Orbital cellulitis

What is orbital cellulitis?

Orbital cellulitis is an acute infection of the tissues surrounding the eyes, specifically the eyelids and eyebrows that can spread to the cheeks.

What are the symptoms of orbital cellulitis?

Symptoms can include:

  • Painful inflammation of the upper and lower eyelid and possibly of the cheek and eyebrow
  • Decreased vision
  • Bulging eyes
  • Fever, usually 38.9°C or higher
  • Eye pain, especially when moving the eye
  • A general feeling of discomfort
  • Bright red or purple eyelid
  • Difficult or painful eye movements

How is orbital cellulitis diagnosed?

Your doctor will diagnose the condition with a simple physical exam and take a look at your medical history. If eye pain and vision problems are present, your doctor may perform a blood test. Sometimes a CT scan or MRI scan will be used to get a clearer picture of the eye and the inflammation. 

What are the causes of orbital cellulitis?

This condition is usually the result of a sinus infection which spreads to the eyes, eyelids and areas surrounding the eyes, like the brows and cheeks. Bacterial infection, that might occur after an injury or an insect bite can also lead to orbital cellulitis. Children are more likely to be infected in comparison to adults. The bacteria that most commonly causes orbital cellulitis are:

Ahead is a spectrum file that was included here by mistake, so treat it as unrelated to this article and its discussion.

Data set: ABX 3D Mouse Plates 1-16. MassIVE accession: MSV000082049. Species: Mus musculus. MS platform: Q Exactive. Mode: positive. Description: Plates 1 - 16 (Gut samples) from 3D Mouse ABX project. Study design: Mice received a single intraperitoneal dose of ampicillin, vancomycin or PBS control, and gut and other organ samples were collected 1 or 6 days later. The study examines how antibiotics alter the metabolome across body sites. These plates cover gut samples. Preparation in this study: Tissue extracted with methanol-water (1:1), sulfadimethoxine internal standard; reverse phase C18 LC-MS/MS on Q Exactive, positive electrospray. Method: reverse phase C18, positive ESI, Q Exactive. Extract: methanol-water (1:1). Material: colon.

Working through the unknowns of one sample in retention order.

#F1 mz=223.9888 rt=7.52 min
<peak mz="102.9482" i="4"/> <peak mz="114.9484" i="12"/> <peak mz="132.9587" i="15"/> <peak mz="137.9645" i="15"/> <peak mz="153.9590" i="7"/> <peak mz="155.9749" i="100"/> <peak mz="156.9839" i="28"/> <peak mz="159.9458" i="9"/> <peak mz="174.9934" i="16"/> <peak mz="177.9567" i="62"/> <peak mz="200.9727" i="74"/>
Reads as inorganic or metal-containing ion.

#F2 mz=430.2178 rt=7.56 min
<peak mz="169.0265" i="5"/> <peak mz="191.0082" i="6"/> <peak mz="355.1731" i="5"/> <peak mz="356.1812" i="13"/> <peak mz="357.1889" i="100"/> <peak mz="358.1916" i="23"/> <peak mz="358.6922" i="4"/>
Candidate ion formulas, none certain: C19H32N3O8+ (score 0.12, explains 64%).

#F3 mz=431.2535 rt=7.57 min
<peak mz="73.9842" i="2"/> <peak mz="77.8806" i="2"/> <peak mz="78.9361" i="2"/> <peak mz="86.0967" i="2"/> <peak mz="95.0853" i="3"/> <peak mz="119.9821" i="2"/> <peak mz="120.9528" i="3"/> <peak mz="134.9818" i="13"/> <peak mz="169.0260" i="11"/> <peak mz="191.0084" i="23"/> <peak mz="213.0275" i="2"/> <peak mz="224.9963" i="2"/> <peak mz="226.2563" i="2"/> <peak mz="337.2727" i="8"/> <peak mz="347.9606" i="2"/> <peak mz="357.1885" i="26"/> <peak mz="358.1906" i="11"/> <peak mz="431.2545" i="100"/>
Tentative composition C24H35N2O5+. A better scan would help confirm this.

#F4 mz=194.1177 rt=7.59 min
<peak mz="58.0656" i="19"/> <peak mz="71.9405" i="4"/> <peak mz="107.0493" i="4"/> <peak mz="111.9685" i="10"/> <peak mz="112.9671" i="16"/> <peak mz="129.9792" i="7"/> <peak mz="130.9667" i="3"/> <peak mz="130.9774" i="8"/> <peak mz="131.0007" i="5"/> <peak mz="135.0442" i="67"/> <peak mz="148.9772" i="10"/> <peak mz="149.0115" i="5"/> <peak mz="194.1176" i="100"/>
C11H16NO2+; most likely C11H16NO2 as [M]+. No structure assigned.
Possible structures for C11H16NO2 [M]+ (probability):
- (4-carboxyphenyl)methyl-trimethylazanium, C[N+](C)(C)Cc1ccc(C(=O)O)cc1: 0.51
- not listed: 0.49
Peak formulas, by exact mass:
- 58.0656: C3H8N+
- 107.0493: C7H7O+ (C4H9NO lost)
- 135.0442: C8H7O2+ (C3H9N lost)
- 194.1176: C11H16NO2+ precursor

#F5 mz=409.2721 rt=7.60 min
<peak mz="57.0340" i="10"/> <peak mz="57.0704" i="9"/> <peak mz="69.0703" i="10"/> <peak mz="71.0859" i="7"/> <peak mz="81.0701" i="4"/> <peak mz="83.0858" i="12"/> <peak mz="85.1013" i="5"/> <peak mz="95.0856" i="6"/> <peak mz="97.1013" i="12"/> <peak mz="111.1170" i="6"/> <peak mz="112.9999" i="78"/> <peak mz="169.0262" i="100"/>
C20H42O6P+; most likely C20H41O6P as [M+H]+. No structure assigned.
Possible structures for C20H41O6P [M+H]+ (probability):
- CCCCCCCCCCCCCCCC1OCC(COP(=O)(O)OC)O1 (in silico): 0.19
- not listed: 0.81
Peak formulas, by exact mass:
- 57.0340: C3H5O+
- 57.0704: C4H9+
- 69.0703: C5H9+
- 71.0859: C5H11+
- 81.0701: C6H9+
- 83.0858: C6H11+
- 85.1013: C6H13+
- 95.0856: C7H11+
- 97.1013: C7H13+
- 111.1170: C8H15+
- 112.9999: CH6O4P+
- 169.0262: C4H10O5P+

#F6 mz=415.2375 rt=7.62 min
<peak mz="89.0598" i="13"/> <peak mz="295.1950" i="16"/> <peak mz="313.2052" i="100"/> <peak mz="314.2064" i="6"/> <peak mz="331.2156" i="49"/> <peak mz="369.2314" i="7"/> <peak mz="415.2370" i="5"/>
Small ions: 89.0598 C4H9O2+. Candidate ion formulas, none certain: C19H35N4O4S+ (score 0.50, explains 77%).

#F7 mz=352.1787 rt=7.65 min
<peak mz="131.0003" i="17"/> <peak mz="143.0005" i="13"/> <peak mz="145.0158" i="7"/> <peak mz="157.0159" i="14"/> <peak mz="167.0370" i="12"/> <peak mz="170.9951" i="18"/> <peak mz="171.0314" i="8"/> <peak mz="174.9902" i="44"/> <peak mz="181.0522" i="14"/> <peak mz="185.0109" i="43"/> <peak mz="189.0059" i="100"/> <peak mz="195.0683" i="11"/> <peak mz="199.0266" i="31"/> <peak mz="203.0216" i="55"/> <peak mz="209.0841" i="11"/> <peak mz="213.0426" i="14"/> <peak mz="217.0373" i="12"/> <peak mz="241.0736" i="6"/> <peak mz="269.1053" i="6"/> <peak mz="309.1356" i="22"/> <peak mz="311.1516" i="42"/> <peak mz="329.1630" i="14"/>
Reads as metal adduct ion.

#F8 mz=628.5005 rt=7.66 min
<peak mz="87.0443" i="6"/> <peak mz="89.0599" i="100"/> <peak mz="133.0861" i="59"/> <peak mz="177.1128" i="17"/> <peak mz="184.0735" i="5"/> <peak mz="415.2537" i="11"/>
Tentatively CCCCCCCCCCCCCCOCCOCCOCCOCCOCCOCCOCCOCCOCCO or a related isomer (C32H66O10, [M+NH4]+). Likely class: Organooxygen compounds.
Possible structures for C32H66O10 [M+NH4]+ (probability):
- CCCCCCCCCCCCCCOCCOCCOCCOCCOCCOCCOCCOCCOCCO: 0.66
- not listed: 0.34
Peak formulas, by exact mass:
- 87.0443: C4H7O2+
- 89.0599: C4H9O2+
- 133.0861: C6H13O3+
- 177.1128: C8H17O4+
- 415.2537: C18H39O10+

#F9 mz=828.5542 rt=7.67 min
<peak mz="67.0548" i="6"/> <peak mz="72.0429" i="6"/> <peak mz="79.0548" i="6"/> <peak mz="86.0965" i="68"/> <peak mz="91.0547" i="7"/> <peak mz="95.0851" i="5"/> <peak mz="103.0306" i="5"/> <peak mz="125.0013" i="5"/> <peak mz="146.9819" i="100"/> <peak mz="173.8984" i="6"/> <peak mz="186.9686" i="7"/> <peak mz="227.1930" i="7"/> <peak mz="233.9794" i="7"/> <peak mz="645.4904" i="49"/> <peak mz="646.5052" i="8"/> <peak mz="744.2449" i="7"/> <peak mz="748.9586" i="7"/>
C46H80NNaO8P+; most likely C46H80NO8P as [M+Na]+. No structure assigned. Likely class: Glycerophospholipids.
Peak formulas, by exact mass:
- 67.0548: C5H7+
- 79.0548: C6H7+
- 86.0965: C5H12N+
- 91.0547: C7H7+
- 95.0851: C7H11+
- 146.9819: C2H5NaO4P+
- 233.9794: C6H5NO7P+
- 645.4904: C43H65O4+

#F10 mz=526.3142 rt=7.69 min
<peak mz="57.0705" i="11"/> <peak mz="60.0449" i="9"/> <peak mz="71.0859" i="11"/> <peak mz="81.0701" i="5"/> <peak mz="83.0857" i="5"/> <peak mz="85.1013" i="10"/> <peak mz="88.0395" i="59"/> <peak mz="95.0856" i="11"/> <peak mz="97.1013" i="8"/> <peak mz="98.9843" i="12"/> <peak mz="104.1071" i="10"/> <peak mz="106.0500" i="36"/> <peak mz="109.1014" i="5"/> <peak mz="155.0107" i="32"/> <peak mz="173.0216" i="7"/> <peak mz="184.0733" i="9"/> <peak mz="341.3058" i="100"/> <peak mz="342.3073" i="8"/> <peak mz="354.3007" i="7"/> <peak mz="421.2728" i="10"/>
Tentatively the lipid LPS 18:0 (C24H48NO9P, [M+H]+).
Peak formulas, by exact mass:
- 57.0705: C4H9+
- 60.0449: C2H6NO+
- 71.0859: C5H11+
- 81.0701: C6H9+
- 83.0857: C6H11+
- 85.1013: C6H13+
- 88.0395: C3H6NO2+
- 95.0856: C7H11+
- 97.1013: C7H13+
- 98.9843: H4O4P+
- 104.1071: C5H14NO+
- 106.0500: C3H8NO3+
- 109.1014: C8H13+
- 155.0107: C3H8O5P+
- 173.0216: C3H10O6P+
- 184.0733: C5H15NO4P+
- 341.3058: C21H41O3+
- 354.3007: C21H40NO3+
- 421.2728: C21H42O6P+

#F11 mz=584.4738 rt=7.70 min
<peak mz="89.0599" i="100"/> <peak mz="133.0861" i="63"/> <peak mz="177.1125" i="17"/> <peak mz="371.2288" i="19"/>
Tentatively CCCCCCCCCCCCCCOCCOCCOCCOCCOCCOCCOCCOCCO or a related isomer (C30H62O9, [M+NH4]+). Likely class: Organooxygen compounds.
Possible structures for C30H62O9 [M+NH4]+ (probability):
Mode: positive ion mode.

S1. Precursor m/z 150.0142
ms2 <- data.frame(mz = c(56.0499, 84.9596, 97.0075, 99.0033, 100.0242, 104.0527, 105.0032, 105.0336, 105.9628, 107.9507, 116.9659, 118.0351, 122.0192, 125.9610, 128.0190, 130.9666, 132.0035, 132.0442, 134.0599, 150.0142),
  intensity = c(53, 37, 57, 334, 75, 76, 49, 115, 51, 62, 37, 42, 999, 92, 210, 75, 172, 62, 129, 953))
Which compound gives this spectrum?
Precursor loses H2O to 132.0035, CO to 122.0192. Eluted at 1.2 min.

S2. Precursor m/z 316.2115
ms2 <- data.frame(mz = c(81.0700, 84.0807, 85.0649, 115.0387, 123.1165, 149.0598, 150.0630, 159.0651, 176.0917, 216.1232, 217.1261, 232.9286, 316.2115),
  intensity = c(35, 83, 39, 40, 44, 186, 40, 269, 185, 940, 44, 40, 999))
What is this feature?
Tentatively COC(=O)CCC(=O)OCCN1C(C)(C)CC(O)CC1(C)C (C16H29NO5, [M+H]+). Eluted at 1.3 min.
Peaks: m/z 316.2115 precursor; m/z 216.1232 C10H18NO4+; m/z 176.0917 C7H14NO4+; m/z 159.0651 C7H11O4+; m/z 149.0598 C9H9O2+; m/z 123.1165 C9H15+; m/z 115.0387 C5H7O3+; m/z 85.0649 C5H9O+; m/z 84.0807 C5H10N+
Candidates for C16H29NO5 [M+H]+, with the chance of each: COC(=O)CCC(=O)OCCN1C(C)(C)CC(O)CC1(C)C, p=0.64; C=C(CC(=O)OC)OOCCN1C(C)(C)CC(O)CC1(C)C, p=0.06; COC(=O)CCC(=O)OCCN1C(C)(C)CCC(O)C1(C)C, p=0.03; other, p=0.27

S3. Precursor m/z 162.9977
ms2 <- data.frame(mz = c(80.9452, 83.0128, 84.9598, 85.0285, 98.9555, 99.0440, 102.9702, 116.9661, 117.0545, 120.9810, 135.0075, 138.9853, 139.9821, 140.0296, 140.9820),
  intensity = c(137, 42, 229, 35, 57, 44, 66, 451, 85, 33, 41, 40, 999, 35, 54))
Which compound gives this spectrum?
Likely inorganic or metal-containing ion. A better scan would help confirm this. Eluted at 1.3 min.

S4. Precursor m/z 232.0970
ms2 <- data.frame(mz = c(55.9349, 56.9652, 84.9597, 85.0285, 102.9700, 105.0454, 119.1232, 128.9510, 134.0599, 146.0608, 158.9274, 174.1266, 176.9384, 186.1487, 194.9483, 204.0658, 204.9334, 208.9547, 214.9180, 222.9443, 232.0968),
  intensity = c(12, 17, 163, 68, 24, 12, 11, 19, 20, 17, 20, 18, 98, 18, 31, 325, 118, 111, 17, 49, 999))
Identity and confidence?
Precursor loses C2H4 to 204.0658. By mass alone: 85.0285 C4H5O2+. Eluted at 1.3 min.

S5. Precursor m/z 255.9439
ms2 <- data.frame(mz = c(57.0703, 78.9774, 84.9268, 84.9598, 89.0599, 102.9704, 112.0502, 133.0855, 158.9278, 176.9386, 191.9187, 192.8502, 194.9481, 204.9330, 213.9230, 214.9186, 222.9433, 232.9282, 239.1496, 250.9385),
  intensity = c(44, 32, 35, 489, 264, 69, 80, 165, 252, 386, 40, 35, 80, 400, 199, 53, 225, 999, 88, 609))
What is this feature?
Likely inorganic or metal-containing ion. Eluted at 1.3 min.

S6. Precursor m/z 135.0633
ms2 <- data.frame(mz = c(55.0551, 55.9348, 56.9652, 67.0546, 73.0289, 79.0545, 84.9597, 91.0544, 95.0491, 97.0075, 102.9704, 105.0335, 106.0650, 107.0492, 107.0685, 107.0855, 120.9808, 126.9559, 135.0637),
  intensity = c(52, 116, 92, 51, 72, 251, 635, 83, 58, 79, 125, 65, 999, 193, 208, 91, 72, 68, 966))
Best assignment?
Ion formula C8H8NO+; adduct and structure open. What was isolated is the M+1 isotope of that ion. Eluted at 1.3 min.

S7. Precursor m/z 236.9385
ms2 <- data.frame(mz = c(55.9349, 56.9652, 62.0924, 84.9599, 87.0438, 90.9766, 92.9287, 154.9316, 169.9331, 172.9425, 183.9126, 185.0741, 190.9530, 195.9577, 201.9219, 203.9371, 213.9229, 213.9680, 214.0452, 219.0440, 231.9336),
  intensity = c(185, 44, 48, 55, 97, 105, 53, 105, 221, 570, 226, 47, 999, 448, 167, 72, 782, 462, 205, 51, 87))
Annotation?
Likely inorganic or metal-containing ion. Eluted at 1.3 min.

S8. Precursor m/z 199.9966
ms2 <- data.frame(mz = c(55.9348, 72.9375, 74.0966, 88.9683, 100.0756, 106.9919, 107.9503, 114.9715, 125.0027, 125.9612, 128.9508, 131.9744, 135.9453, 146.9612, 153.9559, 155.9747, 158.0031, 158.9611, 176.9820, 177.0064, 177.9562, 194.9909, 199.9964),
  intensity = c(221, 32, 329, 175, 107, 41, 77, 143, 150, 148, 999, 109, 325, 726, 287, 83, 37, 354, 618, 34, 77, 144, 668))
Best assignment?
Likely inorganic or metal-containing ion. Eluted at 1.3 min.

• Haemophilus influenza
  • Staphylococcus
  • Streptococcus

Can orbital cellulitis be prevented?

Hib (Haemophilus influenza type B) vaccines can prevent Haemophilus influenza type B infection in children and prevent this from causing orbital cellulitis. It is also possible that children who share a family group with someone who has this infection have to take antibiotics to avoid becoming infected.

On the other hand, adequate treatment of a sinus infection or a dental infection can prevent bacteria from spreading to the eyes and causing cellulitis of the eyelids and tissues around the eyes.

What is the treatment for orbital cellulitis?

It is essential to treat orbital cellulitis adequately so that it does not cause damage that can persist into adulthood. Most cases will require hospitalization. Antibiotics will be given intravenously through a vein in the arm.

Surgery may also be needed to drain the abscess or relieve pressure around the eyes. Orbital cellulitis should be treated rapidly to avoid complications or loss of vision. 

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